“JESUSSS!!!” The earth’s frame would be shocked. I knew the scream wasn’t because of the hot egusi soup scorching her legs but the sight of her baby struggling with Death. With the scorched leg, she raced forward stomping on the spilled egusi soup in her first three steps, pulled her baby to her bossom and raced to the streets. Her wails drawing the neighbors, her wrapper fell off her chest. She cared less, her speed on barefoot and just shorts and bra were remarkable. She wouldn’t trust any cyclist or man to race faster enough to bring her baby to salvation.

The sight was too nostalgic, then it hit me.

My mum had an ugly burn on her legs, very similar to those that will eventually surface on those woman’s legs. It can’t be!

I broke into tears, my knees giving way as the curtains fell off my eyes. I woke up to a blotch of tears on my pillow.

I am that spoilt brat and that lovely pitiful woman is my Mother. So hard did I tremble in regret as tears kept streaming down generously. I messed up. I need to fix things, I need to say “I am sorry”.

Rushing out into the kitchen, she wasn’t there, madness tailed behind me.

“Once I see her, I don’t care about anything. I will rush and give her the deepest hug ever, I will kiss her forehead, her arm and bow before those legs. I will cry out to her begging for forgiveness. I will change her wardrobe this month’s end, I will spoil her. Let me just see her.” This I proclaimed in between tears.

••••••••••••••••••••••••••••••

It’s now 7:48pm, Mum left since 4pm. She doesn’t stay this long at the market, maybe she branched to the church. But today is Thursday, the only thing we have in church is Youth’s fellowship – something I last attended before I gained admission five years ago.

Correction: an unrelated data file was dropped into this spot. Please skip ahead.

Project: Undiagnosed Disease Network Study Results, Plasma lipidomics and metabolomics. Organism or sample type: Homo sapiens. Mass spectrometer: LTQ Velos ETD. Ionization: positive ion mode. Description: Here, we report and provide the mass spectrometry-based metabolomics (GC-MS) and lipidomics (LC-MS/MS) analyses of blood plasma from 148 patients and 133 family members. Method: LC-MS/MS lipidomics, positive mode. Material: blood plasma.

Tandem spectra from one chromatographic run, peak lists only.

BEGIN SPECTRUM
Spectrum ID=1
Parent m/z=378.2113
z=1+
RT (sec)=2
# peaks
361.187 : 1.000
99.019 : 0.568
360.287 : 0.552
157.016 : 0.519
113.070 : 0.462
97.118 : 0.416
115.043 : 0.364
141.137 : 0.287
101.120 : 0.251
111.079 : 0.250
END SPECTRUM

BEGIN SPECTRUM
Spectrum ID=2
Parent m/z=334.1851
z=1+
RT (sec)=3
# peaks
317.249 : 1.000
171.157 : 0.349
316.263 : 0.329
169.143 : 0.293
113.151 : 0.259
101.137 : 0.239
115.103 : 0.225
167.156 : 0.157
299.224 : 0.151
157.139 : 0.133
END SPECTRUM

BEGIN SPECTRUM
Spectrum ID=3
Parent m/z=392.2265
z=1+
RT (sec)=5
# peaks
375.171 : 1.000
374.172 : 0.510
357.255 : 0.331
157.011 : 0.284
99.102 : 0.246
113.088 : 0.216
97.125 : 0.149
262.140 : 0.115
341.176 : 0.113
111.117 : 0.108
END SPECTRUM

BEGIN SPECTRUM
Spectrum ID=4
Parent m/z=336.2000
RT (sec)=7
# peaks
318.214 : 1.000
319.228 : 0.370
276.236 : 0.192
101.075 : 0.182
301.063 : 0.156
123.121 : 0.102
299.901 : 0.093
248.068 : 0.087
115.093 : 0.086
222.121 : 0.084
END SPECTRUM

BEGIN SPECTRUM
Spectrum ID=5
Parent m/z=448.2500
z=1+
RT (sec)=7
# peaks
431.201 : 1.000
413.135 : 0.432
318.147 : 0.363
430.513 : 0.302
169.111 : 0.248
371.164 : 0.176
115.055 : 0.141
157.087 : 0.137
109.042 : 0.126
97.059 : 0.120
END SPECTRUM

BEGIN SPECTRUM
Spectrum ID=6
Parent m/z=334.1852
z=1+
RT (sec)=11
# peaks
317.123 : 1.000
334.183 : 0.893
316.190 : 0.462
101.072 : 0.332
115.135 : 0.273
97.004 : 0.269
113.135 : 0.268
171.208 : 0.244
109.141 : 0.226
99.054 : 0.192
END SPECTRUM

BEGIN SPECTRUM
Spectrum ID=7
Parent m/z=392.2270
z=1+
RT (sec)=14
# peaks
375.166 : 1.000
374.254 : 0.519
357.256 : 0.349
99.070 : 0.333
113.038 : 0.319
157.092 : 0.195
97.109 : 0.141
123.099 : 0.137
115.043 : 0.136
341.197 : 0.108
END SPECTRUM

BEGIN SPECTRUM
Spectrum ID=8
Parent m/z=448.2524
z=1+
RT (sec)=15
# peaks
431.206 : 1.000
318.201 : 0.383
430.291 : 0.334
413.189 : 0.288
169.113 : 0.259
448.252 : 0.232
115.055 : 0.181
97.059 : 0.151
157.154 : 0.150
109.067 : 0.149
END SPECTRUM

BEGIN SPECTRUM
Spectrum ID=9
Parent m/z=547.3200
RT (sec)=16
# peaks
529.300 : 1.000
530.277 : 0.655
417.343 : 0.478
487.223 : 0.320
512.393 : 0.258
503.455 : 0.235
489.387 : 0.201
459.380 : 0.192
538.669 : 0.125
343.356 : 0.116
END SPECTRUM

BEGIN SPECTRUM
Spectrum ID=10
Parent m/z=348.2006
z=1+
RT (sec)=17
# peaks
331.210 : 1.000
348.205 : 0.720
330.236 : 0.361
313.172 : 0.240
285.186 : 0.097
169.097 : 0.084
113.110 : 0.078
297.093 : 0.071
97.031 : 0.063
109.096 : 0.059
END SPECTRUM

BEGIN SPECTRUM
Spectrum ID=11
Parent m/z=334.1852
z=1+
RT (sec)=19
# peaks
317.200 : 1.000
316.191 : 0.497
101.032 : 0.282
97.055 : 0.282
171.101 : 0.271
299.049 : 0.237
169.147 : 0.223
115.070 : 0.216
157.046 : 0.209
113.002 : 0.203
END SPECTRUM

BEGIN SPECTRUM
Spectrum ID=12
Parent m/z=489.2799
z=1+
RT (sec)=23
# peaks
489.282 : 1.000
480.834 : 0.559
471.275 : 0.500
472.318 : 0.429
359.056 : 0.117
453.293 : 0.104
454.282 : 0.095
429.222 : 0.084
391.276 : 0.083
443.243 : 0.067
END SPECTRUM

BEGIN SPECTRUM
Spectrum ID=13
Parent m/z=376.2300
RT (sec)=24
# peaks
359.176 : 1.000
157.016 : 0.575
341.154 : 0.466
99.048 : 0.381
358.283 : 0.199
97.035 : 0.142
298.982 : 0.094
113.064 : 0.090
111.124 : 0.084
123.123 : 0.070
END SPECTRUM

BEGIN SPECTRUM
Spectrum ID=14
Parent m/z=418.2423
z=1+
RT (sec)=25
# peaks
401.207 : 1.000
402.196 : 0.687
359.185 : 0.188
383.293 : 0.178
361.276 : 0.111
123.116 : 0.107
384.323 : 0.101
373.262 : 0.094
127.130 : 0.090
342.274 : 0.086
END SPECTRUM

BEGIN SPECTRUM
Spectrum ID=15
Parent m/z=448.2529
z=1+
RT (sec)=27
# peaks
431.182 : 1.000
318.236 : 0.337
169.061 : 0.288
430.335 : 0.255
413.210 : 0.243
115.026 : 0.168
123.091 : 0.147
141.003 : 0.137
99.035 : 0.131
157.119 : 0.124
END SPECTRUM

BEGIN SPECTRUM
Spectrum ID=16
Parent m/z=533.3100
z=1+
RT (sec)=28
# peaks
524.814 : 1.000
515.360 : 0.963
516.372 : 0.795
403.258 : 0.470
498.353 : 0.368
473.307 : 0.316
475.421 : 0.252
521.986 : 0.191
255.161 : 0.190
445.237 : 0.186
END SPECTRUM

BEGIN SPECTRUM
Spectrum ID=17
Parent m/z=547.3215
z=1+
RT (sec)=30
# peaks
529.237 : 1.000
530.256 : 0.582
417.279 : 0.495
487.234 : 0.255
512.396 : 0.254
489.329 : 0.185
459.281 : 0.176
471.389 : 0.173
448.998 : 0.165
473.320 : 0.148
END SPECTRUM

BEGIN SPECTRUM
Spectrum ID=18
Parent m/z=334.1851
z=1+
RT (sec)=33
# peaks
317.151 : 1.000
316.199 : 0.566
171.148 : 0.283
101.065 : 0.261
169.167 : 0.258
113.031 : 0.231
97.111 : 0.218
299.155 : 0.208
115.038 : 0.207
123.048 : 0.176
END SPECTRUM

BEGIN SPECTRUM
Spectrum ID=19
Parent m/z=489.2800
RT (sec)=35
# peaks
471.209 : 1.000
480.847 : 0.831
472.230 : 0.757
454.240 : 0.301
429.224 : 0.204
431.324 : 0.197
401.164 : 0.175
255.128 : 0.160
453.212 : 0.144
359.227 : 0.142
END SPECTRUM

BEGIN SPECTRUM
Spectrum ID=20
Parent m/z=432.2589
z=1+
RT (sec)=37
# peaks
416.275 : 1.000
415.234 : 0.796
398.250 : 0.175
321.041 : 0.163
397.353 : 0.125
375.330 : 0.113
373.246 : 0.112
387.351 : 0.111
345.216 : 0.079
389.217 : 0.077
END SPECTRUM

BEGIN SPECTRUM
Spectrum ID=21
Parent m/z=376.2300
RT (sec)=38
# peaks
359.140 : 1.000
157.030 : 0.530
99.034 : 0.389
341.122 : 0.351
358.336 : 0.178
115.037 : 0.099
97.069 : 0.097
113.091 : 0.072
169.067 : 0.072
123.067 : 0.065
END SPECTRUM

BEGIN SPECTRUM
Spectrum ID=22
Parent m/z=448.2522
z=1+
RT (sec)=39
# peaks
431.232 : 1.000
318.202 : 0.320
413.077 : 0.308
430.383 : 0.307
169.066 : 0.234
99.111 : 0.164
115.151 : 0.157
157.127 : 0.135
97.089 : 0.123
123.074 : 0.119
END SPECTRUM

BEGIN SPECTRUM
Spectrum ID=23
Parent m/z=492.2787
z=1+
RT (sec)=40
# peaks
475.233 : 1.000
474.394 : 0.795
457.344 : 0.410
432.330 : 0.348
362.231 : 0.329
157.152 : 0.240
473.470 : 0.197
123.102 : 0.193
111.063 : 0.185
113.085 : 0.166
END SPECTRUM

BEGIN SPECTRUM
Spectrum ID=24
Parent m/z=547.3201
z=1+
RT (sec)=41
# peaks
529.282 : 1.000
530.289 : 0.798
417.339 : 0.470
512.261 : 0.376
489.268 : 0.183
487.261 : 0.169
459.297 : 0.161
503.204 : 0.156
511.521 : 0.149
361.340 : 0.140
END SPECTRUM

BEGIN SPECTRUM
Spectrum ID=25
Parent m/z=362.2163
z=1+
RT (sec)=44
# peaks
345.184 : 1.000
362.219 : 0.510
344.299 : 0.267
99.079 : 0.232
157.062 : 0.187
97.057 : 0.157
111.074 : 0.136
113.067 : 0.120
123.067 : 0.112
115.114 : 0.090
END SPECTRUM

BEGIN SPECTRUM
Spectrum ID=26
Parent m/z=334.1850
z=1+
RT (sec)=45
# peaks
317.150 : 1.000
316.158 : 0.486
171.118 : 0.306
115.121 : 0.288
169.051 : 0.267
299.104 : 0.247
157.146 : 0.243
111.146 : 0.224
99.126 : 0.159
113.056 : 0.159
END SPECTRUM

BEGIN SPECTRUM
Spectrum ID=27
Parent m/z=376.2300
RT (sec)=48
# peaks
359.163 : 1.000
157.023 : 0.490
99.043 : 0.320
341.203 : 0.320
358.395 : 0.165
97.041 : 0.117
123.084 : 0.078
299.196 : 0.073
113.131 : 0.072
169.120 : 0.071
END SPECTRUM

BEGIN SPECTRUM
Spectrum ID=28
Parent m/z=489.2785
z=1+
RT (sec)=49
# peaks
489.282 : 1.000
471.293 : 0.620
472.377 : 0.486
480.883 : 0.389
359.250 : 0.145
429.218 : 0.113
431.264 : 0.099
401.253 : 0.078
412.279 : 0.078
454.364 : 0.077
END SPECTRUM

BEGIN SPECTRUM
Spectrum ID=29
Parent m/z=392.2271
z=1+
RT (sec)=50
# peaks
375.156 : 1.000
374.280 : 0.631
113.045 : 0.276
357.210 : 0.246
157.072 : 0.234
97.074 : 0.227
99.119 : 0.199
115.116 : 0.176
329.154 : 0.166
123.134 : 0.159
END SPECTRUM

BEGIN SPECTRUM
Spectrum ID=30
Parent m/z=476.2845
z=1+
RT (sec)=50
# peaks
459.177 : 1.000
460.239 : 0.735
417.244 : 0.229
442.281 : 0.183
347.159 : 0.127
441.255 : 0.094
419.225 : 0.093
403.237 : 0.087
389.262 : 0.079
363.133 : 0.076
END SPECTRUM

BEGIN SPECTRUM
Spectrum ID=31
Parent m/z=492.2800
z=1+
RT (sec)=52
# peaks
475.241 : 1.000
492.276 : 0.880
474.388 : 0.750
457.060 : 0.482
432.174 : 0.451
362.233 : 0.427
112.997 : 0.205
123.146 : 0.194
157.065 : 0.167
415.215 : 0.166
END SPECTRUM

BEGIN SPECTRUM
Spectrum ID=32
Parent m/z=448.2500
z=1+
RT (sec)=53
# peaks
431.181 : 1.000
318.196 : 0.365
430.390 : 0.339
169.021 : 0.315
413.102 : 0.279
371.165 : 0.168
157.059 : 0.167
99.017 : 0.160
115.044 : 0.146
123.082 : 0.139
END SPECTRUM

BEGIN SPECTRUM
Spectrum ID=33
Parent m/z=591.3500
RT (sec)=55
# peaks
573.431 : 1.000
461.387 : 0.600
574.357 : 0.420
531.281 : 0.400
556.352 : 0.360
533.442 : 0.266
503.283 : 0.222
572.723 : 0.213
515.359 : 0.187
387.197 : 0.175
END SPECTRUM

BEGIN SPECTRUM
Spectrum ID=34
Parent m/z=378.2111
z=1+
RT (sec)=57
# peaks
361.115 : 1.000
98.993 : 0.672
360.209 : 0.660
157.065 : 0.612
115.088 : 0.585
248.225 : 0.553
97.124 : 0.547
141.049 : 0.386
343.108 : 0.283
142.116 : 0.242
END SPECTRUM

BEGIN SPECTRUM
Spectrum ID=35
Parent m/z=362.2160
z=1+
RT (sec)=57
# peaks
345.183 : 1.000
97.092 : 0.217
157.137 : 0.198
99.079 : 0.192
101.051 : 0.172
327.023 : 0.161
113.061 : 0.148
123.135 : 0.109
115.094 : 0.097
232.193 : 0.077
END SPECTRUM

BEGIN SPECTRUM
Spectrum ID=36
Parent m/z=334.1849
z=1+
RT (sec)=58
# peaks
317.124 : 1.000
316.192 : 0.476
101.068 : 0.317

I took a glance at my siblings watching Music videos on Galaxy TV, they were too engrossed in the videos to care about their mum’s late return, they will when by 9pm they’ve still not had dinner. My eyes fell on the news bar just beneath the videos.

The first passed, then the second. I noticed its the same news being repeated, an emergency news?

“Tanker falls in Omoku main market creating an inferno, no words or details on the number of casualties.”

A sharp javelin pierced my heart, “Omoku main Market”? That is our market, where mum is. Something gripped my heart, squeezing it. The burn was intense, my head tripled in size, my legs gave way as I slowly fell to the ground. I couldn’t rely on my nasal cavity with the huge task of breathing, so I opened my mouth to aid it. I couldn’t scream or do more than slowly die.

‘God please, I beg you! Don’t take my mum away from me. I still have a lot to say and do for her.” I prayed, hoping someone somewhere is hearing.

Knock! Knock!! Knock!!! I freeze waiting for the voice. As I prayed.

“Make Una open door for me na.” Mum’s voice, never been so beautiful and delightful to my ears in my entire life.

Blessed Abraham is a budding writer, an Electrical Engineering student from Akwa Ibom state. Loves movies and having intriguing conversations. You could reach him and read more of his short stories on his Facebook wall:facebook.com/edidiong.inemesit.7. Also read Blessed’s other story on Afreecan Read, The Awakening

 

 

 

Eyes of Age

Youth waxed us with ideals

But age has shown us the real

 

Love is a maiden’s song

Of an eagle beyond the clouds

 

Beauty is a boy’s dream

Of a dove beyond mountains

 

Generosity burns to stumps

Fingers trying to stretch out

 

Charity is the arrogance driving

Those who keep others indebted

 

Unity is a shadowy pool where

Minorities are silently drowned

 

Truth is what lions posit

And that which guns guard

 

Lies are the bulwark of power

Crowned with a veneer of gold

 

Equanimity is the diamond tip

Tapering arrows of suffering

 

It draws out poetry from anger

Coiling out of incinerated hopes

Bruce Zondiwe Mbano (Mzuzu, 1984) is a lecturer in the Department of Language and Communication Skills at Chancellor College. He has authored short-stories, plays and poems, some of which have been published in The Fate of Vultures (BBC prize-winning poetry), Heinneman and The Haunting Winds (published by Dzuka). His poem The Viphya won second prize in the 2000 Peer Gynt Literally Award.